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Superficial palmar venous arch

The superficial palmar venous arch is located in the hand, and assists in draining oxygen-depleted blood from the hand and the common palmar digital veins within the fingers. From there, blood drains through the arch and up the ulnar vein. Once there, the blood flows up the arm until it joins into the brachial vein, which then leads into the axillary vein. Ultimately, the oxygen-depleted blood must return to the lungs. There, new oxygen will enter the blood stream.  Next, it flows to the heart via the lungs, where it will be pumped back into the aorta and back into the body. The superficial palmar venous arch is designated as a venae comitantes. That is, it runs a similar course as nearby arteries. This includes the artery known as the superficial palmar arch. Also, the common palmar digital veins are venae comitantes to the common palmar digital arteries of the fingers. The arterial arch and digital arteries convey oxygenated blood to the anatomical regions they serve.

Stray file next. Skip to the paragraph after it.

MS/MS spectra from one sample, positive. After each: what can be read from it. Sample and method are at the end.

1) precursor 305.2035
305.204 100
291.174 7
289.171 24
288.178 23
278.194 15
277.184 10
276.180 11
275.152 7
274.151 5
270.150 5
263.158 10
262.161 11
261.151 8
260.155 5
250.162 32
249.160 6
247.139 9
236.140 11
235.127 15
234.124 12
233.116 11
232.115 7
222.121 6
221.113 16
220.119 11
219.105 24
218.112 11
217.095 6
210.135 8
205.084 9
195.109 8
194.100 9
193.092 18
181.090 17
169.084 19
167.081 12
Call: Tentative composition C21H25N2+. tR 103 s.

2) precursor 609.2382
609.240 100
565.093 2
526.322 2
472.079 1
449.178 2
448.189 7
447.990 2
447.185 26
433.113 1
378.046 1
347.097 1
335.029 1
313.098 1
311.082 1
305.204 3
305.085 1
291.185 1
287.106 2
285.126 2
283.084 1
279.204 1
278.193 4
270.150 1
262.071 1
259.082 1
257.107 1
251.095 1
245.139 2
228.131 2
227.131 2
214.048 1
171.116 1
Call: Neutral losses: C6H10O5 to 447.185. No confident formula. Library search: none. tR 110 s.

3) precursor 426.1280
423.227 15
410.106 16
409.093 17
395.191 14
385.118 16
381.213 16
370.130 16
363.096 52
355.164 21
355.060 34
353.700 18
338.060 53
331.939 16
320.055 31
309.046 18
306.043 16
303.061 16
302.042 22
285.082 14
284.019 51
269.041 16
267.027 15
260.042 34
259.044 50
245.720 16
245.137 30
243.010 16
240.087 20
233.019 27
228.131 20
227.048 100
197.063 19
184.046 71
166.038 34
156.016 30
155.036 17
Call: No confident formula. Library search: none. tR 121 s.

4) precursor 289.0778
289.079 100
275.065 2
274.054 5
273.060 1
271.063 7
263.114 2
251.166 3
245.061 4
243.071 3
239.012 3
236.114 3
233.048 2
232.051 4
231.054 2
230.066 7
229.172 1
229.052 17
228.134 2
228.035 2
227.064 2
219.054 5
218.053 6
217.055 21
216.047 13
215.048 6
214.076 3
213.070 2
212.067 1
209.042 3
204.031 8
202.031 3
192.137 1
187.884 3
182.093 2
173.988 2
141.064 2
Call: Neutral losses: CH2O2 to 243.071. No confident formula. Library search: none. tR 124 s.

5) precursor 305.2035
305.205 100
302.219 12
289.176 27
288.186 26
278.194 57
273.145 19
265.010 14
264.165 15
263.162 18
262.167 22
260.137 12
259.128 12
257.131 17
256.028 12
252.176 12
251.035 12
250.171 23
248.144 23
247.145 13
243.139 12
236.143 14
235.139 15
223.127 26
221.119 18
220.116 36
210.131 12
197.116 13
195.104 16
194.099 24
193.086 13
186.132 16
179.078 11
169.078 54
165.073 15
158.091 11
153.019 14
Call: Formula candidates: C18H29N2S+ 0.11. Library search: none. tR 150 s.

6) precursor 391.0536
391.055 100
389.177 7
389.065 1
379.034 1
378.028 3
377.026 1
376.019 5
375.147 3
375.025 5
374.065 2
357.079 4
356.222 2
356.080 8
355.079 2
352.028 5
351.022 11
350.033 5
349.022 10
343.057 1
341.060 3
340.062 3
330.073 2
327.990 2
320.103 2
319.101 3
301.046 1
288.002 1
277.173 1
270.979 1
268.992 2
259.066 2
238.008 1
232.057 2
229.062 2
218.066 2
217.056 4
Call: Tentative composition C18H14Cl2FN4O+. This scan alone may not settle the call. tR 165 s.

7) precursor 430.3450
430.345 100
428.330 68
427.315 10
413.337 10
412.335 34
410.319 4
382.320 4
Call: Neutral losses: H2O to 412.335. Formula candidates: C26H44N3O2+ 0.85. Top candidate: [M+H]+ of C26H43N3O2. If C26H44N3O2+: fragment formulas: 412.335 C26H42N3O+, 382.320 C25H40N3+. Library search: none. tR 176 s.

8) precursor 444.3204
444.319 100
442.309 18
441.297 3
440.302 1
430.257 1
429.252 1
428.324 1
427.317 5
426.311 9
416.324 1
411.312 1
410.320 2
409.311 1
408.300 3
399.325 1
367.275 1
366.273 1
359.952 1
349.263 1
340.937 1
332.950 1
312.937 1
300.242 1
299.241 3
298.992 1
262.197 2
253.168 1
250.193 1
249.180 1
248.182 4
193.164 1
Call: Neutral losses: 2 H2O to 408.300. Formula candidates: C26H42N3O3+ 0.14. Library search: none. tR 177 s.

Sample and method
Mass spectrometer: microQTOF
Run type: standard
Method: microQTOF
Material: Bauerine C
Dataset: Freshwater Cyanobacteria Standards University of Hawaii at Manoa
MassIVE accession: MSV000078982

Written and medically reviewed by the Healthline Editorial Team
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In Depth: Superficial palmar venous arch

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